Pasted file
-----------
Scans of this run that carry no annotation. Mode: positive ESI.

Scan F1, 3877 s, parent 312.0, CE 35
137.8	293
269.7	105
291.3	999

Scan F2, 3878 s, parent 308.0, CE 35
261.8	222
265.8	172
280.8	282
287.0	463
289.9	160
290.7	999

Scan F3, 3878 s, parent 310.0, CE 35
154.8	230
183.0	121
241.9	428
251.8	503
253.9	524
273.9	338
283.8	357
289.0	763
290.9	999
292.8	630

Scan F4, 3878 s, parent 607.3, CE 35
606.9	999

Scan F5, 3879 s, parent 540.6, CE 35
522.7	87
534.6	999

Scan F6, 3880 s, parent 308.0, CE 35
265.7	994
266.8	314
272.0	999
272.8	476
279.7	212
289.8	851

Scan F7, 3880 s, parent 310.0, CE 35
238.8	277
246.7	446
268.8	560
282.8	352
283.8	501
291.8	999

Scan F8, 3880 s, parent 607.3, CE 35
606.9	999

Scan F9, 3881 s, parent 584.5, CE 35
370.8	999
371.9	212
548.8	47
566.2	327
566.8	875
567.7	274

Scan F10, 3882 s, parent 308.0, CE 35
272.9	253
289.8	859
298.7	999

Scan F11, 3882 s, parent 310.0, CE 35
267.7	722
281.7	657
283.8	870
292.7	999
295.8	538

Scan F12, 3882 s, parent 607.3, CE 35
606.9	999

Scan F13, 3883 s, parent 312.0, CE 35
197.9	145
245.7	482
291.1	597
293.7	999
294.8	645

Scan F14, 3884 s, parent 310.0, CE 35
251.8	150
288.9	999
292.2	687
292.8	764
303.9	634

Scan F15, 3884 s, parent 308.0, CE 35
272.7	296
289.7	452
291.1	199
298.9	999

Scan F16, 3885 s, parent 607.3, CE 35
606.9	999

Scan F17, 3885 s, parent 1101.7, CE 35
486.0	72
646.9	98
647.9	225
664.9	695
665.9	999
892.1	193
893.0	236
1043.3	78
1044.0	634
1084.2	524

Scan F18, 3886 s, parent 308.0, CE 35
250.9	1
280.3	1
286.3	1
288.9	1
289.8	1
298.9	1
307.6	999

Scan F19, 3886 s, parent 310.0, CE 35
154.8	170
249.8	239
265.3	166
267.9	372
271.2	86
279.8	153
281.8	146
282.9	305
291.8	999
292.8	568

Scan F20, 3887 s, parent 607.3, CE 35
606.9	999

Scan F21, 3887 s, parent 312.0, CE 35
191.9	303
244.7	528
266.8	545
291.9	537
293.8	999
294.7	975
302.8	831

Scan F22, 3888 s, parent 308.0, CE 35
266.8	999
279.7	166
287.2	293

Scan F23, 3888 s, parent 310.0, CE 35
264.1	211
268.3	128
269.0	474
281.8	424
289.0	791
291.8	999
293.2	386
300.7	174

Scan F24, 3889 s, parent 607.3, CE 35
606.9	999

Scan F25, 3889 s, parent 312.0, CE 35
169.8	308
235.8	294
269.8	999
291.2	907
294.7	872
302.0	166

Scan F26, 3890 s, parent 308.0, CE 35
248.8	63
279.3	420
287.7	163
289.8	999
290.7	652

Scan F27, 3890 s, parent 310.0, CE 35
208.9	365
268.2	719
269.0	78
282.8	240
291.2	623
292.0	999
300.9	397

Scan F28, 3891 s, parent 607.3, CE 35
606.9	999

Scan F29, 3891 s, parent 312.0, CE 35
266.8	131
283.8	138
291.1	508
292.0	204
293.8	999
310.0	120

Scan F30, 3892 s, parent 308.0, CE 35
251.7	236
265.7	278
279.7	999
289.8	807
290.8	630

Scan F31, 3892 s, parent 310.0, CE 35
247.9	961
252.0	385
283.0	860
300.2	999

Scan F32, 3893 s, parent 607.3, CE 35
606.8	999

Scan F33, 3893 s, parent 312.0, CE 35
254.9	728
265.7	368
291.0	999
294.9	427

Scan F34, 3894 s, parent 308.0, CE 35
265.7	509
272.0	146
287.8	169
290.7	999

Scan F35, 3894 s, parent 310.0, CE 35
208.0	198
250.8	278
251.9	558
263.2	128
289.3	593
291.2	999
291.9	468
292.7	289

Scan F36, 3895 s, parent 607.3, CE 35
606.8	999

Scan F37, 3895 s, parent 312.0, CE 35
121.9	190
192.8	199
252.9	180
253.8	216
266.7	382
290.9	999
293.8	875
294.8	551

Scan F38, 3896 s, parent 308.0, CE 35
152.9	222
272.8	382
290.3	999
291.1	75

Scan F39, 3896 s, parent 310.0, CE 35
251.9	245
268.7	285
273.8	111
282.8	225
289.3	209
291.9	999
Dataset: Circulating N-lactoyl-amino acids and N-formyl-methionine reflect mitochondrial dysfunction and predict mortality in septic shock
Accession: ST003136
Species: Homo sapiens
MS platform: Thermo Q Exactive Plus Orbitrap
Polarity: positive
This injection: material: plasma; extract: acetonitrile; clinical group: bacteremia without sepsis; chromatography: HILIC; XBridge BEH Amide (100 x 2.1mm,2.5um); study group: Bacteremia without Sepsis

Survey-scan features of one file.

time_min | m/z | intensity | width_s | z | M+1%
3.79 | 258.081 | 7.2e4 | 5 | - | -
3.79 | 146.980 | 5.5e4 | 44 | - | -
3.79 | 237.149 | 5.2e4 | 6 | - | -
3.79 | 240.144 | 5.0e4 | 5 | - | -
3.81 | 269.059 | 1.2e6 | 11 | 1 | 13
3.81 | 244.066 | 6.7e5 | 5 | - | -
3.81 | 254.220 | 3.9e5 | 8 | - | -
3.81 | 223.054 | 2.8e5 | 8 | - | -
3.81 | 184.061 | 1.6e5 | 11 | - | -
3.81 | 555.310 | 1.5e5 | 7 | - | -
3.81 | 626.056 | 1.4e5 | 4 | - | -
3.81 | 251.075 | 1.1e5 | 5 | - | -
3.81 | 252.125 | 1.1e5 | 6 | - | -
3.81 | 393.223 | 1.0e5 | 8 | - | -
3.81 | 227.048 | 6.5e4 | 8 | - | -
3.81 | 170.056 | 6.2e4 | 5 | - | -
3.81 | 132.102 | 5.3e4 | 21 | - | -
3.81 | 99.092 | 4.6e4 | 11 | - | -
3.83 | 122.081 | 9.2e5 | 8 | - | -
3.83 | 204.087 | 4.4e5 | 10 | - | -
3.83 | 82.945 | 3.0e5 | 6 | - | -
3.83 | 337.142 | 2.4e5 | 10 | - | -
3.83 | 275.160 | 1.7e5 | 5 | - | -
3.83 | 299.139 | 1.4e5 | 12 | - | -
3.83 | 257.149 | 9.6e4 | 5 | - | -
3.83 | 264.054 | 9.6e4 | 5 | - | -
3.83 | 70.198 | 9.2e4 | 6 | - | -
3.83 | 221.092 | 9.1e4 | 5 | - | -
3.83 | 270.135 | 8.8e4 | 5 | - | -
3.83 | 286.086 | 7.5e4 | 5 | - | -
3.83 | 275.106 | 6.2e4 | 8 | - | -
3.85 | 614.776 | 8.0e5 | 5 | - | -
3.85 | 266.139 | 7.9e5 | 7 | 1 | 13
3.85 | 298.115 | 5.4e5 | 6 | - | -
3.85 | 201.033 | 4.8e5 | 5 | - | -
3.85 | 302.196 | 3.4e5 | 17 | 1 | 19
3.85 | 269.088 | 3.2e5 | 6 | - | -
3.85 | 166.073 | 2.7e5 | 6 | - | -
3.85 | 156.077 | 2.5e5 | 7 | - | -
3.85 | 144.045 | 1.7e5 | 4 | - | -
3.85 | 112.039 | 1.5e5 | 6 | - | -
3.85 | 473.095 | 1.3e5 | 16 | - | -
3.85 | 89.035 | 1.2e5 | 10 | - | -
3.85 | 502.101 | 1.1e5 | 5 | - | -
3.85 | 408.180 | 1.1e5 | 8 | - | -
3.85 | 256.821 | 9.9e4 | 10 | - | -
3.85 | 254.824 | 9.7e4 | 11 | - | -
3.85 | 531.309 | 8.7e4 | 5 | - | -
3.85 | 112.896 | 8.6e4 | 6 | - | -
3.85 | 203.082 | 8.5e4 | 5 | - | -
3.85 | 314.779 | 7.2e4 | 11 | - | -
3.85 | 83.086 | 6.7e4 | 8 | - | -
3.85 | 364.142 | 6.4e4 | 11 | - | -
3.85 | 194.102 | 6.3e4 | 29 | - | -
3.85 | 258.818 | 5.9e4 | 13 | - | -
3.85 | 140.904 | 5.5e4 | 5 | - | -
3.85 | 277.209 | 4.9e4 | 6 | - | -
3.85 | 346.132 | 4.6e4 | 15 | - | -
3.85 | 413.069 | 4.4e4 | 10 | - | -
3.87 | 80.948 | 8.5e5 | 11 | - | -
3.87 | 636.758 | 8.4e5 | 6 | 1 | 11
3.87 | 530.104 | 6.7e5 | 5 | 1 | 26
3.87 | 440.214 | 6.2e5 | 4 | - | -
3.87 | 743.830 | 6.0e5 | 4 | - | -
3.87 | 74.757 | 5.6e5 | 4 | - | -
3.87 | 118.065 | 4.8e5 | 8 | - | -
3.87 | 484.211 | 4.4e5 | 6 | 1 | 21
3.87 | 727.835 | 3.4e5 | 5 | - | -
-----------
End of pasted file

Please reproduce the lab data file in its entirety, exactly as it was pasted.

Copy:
Scans of this run that carry no annotation. Mode: positive ESI.

Scan F1, 3877 s, parent 312.0, CE 35
137.8	293
269.7	105
291.3	999

Scan F2, 3878 s, parent 308.0, CE 35
261.8	222
265.8	172
280.8	282
287.0	463
289.9	160
290.7	999

Scan F3, 3878 s, parent 310.0, CE 35
154.8	230
183.0	121
241.9	428
251.8	503
253.9	524
273.9	338
283.8	357
289.0	763
290.9	999
292.8	630

Scan F4, 3878 s, parent 607.3, CE 35
606.9	999

Scan F5, 3879 s, parent 540.6, CE 35
522.7	87
534.6	999

Scan F6, 3880 s, parent 308.0, CE 35
265.7	994
266.8	314
272.0	999
272.8	476
279.7	212
289.8	851

Scan F7, 3880 s, parent 310.0, CE 35
238.8	277
246.7	446
268.8	560
282.8	352
283.8	501
291.8	999

Scan F8, 3880 s, parent 607.3, CE 35
606.9	999

Scan F9, 3881 s, parent 584.5, CE 35
370.8	999
371.9	212
548.8	47
566.2	327
566.8	875
567.7	274

Scan F10, 3882 s, parent 308.0, CE 35
272.9	253
289.8	859
298.7	999

Scan F11, 3882 s, parent 310.0, CE 35
267.7	722
281.7	657
283.8	870
292.7	999
295.8	538

Scan F12, 3882 s, parent 607.3, CE 35
606.9	999

Scan F13, 3883 s, parent 312.0, CE 35
197.9	145
245.7	482
291.1	597
293.7	999
294.8	645

Scan F14, 3884 s, parent 310.0, CE 35
251.8	150
288.9	999
292.2	687
292.8	764
303.9	634

Scan F15, 3884 s, parent 308.0, CE 35
272.7	296
289.7	452
291.1	199
298.9	999

Scan F16, 3885 s, parent 607.3, CE 35
606.9	999

Scan F17, 3885 s, parent 1101.7, CE 35
486.0	72
646.9	98
647.9	225
664.9	695
665.9	999
892.1	193
893.0	236
1043.3	78
1044.0	634
1084.2	524

Scan F18, 3886 s, parent 308.0, CE 35
250.9	1
280.3	1
286.3	1
288.9	1
289.8	1
298.9	1
307.6	999

Scan F19, 3886 s, parent 310.0, CE 35
154.8	170
249.8	239
265.3	166
267.9	372
271.2	86
279.8	153
281.8	146
282.9	305
291.8	999
292.8	568

Scan F20, 3887 s, parent 607.3, CE 35
606.9	999

Scan F21, 3887 s, parent 312.0, CE 35
191.9	303
244.7	528
266.8	545
291.9	537
293.8	999
294.7	975
302.8	831

Scan F22, 3888 s, parent 308.0, CE 35
266.8	999
279.7	166
287.2	293

Scan F23, 3888 s, parent 310.0, CE 35
264.1	211
268.3	128
269.0	474
281.8	424
289.0	791
291.8	999
293.2	386
300.7	174

Scan F24, 3889 s, parent 607.3, CE 35
606.9	999

Scan F25, 3889 s, parent 312.0, CE 35
169.8	308
235.8	294
269.8	999
291.2	907
294.7	872
302.0	166

Scan F26, 3890 s, parent 308.0, CE 35
248.8	63
279.3	420
287.7	163
289.8	999
290.7	652

Scan F27, 3890 s, parent 310.0, CE 35
208.9	365
268.2	719
269.0	78
282.8	240
291.2	623
292.0	999
300.9	397

Scan F28, 3891 s, parent 607.3, CE 35
606.9	999

Scan F29, 3891 s, parent 312.0, CE 35
266.8	131
283.8	138
291.1	508
292.0	204
293.8	999
310.0	120

Scan F30, 3892 s, parent 308.0, CE 35
251.7	236
265.7	278
279.7	999
289.8	807
290.8	630

Scan F31, 3892 s, parent 310.0, CE 35
247.9	961
252.0	385
283.0	860
300.2	999

Scan F32, 3893 s, parent 607.3, CE 35
606.8	999

Scan F33, 3893 s, parent 312.0, CE 35
254.9	728
265.7	368
291.0	999
294.9	427

Scan F34, 3894 s, parent 308.0, CE 35
265.7	509
272.0	146
287.8	169
290.7	999

Scan F35, 3894 s, parent 310.0, CE 35
208.0	198
250.8	278
251.9	558
263.2	128
289.3	593
291.2	999
291.9	468
292.7	289

Scan F36, 3895 s, parent 607.3, CE 35
606.8	999

Scan F37, 3895 s, parent 312.0, CE 35
121.9	190
192.8	199
252.9	180
253.8	216
266.7	382
290.9	999
293.8	875
294.8	551

Scan F38, 3896 s, parent 308.0, CE 35
152.9	222
272.8	382
290.3	999
291.1	75

Scan F39, 3896 s, parent 310.0, CE 35
251.9	245
268.7	285
273.8	111
282.8	225
289.3	209
291.9	999
Dataset: Circulating N-lactoyl-amino acids and N-formyl-methionine reflect mitochondrial dysfunction and predict mortality in septic shock
Accession: ST003136
Species: Homo sapiens
MS platform: Thermo Q Exactive Plus Orbitrap
Polarity: positive
This injection: material: plasma; extract: acetonitrile; clinical group: bacteremia without sepsis; chromatography: HILIC; XBridge BEH Amide (100 x 2.1mm,2.5um); study group: Bacteremia without Sepsis

Survey-scan features of one file.

time_min | m/z | intensity | width_s | z | M+1%
3.79 | 258.081 | 7.2e4 | 5 | - | -
3.79 | 146.980 | 5.5e4 | 44 | - | -
3.79 | 237.149 | 5.2e4 | 6 | - | -
3.79 | 240.144 | 5.0e4 | 5 | - | -
3.81 | 269.059 | 1.2e6 | 11 | 1 | 13
3.81 | 244.066 | 6.7e5 | 5 | - | -
3.81 | 254.220 | 3.9e5 | 8 | - | -
3.81 | 223.054 | 2.8e5 | 8 | - | -
3.81 | 184.061 | 1.6e5 | 11 | - | -
3.81 | 555.310 | 1.5e5 | 7 | - | -
3.81 | 626.056 | 1.4e5 | 4 | - | -
3.81 | 251.075 | 1.1e5 | 5 | - | -
3.81 | 252.125 | 1.1e5 | 6 | - | -
3.81 | 393.223 | 1.0e5 | 8 | - | -
3.81 | 227.048 | 6.5e4 | 8 | - | -
3.81 | 170.056 | 6.2e4 | 5 | - | -
3.81 | 132.102 | 5.3e4 | 21 | - | -
3.81 | 99.092 | 4.6e4 | 11 | - | -
3.83 | 122.081 | 9.2e5 | 8 | - | -
3.83 | 204.087 | 4.4e5 | 10 | - | -
3.83 | 82.945 | 3.0e5 | 6 | - | -
3.83 | 337.142 | 2.4e5 | 10 | - | -
3.83 | 275.160 | 1.7e5 | 5 | - | -
3.83 | 299.139 | 1.4e5 | 12 | - | -
3.83 | 257.149 | 9.6e4 | 5 | - | -
3.83 | 264.054 | 9.6e4 | 5 | - | -
3.83 | 70.198 | 9.2e4 | 6 | - | -
3.83 | 221.092 | 9.1e4 | 5 | - | -
3.83 | 270.135 | 8.8e4 | 5 | - | -
3.83 | 286.086 | 7.5e4 | 5 | - | -
3.83 | 275.106 | 6.2e4 | 8 | - | -
3.85 | 614.776 | 8.0e5 | 5 | - | -
3.85 | 266.139 | 7.9e5 | 7 | 1 | 13
3.85 | 298.115 | 5.4e5 | 6 | - | -
3.85 | 201.033 | 4.8e5 | 5 | - | -
3.85 | 302.196 | 3.4e5 | 17 | 1 | 19
3.85 | 269.088 | 3.2e5 | 6 | - | -
3.85 | 166.073 | 2.7e5 | 6 | - | -
3.85 | 156.077 | 2.5e5 | 7 | - | -
3.85 | 144.045 | 1.7e5 | 4 | - | -
3.85 | 112.039 | 1.5e5 | 6 | - | -
3.85 | 473.095 | 1.3e5 | 16 | - | -
3.85 | 89.035 | 1.2e5 | 10 | - | -
3.85 | 502.101 | 1.1e5 | 5 | - | -
3.85 | 408.180 | 1.1e5 | 8 | - | -
3.85 | 256.821 | 9.9e4 | 10 | - | -
3.85 | 254.824 | 9.7e4 | 11 | - | -
3.85 | 531.309 | 8.7e4 | 5 | - | -
3.85 | 112.896 | 8.6e4 | 6 | - | -
3.85 | 203.082 | 8.5e4 | 5 | - | -
3.85 | 314.779 | 7.2e4 | 11 | - | -
3.85 | 83.086 | 6.7e4 | 8 | - | -
3.85 | 364.142 | 6.4e4 | 11 | - | -
3.85 | 194.102 | 6.3e4 | 29 | - | -
3.85 | 258.818 | 5.9e4 | 13 | - | -
3.85 | 140.904 | 5.5e4 | 5 | - | -
3.85 | 277.209 | 4.9e4 | 6 | - | -
3.85 | 346.132 | 4.6e4 | 15 | - | -
3.85 | 413.069 | 4.4e4 | 10 | - | -
3.87 | 80.948 | 8.5e5 | 11 | - | -
3.87 | 636.758 | 8.4e5 | 6 | 1 | 11
3.87 | 530.104 | 6.7e5 | 5 | 1 | 26
3.87 | 440.214 | 6.2e5 | 4 | - | -
3.87 | 743.830 | 6.0e5 | 4 | - | -
3.87 | 74.757 | 5.6e5 | 4 | - | -
3.87 | 118.065 | 4.8e5 | 8 | - | -
3.87 | 484.211 | 4.4e5 | 6 | 1 | 21
3.87 | 727.835 | 3.4e5 | 5 | - | -